LSPI is characterised by igniting before the spark plug fires so pulling timing doesn't work, don't see why port injection would be immune?And the emphasis should be on the fact that this is a DI phenomenon, a conventional port injected engine operated in the same manner does not experience LSPI.
Probably due to a higher level of added Viscosity index improver.Coincidentally M1 0W20HM is thicker than the 5W at operating temp. It makes the 5W look redundant. I can't speak to viscosity stability between the two. Maybe the 5W is thicker after a while than the 0W.
LSPI is characterised by igniting before the spark plug fires so pulling timing doesn't work, don't see why port injection would be immune?
Lubrizol said:Downsized gasoline engines, coupled with gasoline direct injection (GDI) and turbocharging, have provided an effective means to meet both emissions standards and customers' drivability expectations. As a result, these engines have become more and more common in the passenger vehicle marketplace over the past 10 years. To maximize fuel economy, these engines are commonly calibrated to operate at low speeds and high engine loads well into the traditional knock-limited region. Advanced engine controls and GDI have effectively suppressed knock and allowed the engines to operate in this high efficiency region more often than was historically possible. Unfortunately, many of these downsized, boosted engines have experienced a different type of uncontrolled combustion. This combustion occurs when the engine is operating under high load and low speed conditions and has been named Low Speed Pre-Ignition (LSPI).
Lubrizol said:This is the situation for drivers when low speed pre-ignition (LSPI) strikes in turbocharged gasoline direction injection (TGDI) engines. As we detailed recently, newly available lubricants certified under API SN Plus can stop LSPI before it happens. And service shops bear a responsibility to educate everyday drivers on why choosing those higher performance lubricants is important.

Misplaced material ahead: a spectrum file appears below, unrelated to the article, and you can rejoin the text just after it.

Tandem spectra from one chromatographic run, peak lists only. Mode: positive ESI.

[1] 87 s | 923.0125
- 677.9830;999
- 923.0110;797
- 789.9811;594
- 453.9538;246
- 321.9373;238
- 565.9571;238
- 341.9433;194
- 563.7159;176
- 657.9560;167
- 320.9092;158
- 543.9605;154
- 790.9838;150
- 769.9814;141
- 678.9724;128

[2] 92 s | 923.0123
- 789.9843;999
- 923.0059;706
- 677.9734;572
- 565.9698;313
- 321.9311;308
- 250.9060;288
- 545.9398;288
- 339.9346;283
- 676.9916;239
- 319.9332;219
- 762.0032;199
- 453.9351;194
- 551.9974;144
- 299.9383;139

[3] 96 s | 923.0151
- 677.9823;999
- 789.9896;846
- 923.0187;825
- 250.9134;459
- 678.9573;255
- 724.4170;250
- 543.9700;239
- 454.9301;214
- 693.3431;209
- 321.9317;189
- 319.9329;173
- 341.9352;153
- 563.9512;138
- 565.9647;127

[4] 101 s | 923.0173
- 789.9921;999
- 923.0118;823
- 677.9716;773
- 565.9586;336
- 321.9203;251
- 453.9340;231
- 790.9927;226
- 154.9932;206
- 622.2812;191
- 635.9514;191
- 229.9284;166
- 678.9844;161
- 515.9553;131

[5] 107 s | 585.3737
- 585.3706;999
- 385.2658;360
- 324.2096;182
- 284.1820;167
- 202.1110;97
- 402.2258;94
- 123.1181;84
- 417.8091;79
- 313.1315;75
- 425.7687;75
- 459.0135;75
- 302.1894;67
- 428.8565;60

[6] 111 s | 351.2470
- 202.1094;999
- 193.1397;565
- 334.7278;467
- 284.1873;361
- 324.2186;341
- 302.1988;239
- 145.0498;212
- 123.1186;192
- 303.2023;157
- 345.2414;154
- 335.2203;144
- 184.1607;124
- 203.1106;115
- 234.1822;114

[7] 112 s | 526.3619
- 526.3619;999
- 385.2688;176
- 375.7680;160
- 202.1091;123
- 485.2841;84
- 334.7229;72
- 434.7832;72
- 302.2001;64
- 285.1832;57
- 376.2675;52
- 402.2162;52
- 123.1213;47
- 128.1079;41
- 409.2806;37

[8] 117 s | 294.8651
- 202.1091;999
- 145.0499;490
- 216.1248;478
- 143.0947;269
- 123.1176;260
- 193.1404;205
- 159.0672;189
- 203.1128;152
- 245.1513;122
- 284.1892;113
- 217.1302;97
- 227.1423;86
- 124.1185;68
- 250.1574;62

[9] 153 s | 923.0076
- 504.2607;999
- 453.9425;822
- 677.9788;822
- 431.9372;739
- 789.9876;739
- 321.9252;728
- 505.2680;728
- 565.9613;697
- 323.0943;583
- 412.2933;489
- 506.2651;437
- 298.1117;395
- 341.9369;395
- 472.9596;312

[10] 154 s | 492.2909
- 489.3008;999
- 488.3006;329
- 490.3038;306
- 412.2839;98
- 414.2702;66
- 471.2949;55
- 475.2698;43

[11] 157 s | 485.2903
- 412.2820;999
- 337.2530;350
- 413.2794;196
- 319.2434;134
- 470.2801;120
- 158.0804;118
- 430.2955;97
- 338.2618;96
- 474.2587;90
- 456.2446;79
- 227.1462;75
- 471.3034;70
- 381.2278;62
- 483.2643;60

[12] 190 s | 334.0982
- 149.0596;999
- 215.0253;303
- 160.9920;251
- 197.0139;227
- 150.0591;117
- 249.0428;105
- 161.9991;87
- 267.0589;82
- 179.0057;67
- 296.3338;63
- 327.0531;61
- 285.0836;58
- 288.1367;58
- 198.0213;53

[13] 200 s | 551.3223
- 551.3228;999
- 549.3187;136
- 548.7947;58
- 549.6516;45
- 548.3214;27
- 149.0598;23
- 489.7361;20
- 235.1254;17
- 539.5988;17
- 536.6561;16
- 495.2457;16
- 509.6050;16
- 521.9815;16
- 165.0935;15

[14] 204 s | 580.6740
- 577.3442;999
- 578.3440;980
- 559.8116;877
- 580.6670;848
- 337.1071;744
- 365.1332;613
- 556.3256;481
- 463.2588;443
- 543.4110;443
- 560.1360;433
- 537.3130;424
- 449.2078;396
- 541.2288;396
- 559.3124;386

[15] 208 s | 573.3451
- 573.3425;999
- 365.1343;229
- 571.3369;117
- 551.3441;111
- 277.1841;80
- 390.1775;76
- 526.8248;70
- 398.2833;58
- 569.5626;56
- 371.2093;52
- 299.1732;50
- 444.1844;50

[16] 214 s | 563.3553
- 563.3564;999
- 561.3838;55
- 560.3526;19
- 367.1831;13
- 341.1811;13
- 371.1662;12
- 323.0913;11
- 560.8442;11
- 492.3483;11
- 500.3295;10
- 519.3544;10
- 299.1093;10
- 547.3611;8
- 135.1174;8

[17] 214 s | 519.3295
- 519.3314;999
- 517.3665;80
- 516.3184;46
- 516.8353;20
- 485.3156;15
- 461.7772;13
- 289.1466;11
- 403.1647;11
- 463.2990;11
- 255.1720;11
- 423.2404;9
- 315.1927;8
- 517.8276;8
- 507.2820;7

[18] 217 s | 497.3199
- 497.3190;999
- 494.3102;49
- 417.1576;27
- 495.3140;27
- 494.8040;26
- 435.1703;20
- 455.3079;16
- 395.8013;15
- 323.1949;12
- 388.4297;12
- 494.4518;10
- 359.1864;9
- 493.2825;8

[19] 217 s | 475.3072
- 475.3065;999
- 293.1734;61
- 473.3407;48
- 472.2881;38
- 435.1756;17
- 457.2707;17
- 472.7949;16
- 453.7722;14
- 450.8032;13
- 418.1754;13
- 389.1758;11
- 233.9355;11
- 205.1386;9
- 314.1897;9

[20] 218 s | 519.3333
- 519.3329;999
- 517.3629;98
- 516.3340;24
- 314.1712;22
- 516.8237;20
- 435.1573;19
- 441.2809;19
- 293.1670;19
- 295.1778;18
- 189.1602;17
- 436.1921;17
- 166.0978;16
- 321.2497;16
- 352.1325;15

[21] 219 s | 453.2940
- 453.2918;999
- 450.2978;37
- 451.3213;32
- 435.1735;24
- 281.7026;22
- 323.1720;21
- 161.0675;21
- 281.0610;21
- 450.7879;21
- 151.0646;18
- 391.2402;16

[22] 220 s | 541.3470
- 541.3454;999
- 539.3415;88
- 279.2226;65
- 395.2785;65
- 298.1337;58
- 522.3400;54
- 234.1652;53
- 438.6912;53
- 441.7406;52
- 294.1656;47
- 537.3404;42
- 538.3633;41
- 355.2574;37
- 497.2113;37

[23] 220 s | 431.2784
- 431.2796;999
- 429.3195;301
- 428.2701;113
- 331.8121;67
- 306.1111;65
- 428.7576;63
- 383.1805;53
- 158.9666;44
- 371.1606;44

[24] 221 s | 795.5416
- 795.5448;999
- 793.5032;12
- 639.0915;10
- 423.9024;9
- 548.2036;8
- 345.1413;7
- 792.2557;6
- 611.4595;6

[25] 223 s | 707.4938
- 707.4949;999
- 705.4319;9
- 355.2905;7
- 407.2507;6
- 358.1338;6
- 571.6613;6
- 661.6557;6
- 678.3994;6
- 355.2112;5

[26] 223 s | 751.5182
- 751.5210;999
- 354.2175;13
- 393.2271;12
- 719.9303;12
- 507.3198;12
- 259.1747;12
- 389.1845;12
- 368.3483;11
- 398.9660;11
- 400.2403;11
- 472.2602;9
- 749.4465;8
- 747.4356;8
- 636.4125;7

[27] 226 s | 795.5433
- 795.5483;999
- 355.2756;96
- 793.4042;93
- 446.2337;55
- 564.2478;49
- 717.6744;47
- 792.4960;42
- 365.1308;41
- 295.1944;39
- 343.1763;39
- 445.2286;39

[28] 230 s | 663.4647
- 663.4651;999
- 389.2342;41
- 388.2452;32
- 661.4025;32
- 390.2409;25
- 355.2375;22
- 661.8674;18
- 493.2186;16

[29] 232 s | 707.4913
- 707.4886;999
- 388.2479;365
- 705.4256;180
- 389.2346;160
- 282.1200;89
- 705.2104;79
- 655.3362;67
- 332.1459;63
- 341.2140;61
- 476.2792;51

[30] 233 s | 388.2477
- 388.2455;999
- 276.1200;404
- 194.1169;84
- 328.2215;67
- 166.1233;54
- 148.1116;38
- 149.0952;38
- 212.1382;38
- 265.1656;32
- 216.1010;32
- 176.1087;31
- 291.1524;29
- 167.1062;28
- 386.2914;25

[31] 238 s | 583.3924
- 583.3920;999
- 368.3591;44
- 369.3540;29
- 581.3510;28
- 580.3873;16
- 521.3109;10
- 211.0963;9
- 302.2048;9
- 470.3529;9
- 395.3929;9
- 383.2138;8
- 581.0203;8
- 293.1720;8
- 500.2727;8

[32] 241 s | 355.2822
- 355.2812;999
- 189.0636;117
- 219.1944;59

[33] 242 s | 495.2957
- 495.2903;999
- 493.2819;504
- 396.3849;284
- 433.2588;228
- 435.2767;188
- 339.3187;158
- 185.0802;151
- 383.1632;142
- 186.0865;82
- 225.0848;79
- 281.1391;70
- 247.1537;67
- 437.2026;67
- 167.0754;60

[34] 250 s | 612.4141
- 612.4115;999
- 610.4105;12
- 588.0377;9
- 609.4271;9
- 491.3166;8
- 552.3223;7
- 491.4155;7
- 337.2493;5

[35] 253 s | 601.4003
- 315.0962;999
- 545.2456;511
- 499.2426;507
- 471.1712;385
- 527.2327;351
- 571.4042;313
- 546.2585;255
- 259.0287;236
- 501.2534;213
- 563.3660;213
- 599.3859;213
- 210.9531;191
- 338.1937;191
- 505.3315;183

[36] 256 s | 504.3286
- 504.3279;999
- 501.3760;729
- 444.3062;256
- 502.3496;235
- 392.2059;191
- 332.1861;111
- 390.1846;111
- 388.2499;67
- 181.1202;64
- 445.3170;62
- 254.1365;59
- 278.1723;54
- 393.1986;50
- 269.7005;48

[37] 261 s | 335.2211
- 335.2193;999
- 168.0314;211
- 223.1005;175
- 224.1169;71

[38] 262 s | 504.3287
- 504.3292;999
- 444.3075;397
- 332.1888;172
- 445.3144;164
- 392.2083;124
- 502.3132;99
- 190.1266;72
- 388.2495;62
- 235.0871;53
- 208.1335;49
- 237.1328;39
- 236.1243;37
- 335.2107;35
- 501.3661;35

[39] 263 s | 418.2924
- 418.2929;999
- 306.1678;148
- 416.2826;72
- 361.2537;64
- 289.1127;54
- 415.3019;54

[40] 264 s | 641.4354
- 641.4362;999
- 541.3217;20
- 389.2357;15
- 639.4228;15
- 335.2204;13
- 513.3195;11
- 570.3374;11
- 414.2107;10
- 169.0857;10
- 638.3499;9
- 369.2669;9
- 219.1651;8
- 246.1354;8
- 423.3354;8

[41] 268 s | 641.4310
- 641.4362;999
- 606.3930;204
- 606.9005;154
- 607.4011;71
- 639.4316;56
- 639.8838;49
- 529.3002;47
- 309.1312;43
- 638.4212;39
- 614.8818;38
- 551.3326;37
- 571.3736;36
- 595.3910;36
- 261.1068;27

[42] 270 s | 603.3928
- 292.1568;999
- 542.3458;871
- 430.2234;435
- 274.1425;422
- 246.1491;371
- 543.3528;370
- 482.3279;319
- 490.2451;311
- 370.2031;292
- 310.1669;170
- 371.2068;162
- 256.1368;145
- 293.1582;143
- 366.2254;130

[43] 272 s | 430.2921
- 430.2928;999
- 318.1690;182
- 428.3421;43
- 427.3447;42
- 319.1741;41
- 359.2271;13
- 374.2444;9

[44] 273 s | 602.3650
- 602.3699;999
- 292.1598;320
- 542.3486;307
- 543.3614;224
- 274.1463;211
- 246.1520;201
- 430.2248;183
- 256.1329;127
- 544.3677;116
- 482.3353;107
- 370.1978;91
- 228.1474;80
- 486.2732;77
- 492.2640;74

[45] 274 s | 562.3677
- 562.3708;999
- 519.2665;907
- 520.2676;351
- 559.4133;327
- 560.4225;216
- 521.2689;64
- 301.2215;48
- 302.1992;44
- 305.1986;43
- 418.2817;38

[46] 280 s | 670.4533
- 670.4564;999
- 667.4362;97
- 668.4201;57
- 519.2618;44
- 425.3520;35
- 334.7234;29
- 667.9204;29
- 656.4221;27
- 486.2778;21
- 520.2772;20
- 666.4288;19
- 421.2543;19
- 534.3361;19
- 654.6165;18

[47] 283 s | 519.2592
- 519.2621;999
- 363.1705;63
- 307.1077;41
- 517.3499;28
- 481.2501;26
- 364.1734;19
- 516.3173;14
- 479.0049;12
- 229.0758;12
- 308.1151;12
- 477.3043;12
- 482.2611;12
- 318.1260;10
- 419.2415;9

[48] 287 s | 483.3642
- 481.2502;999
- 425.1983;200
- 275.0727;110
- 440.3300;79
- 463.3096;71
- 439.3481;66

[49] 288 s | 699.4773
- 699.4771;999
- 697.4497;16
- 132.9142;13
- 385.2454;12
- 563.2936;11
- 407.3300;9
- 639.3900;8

But there’s another layer to this story, and it’s one that isn’t fully told with API SN Plus.
The lubricant industry’s understanding of LSPI and our approaches to eliminating it in TGDI engines are still evolving. With the development of the LSPI test that helps certify API SN Plus lubricants, we’ve found one way to accomplish that goal.
That doesn’t mean there aren’t others.
I understand the marketing agreement GM has again with Mobil lubes however they also have agreements with oil manufacturers who pay GM a royalty to get the Dexos 1 Generation 2 (and beyond) license...if any Dexos 1 Generation 2 oil would work why wouldn't GM just say that...but they mention low calcium for a reason...Because they have a contractual relationship with Exxon/Mobil. All of their high performance cars come with Mobil 1 and Mobil 1 printed on the oil cap. And the AC/Delco recommendation is pretty obvious. That is a GM brand. The Dexos certification is given to any brand of oil that meets current GM specs. Here is a list straight from GM of Dexos approved oils. You should be able to find one from this list. https://www.gmdexos.com/brands/dexos1/index.html
A dexos1 Gen2 approved oil will be all you need. Beyond that, if you want to find the d1G2 oil with the least Calcium, you can visit https://pqia.org/ .I do realize what you are saying but I'm only concerned for the time being with GM's own recommendation that a low calcium, full synthetionly be used in the 2.0 Turbo engine...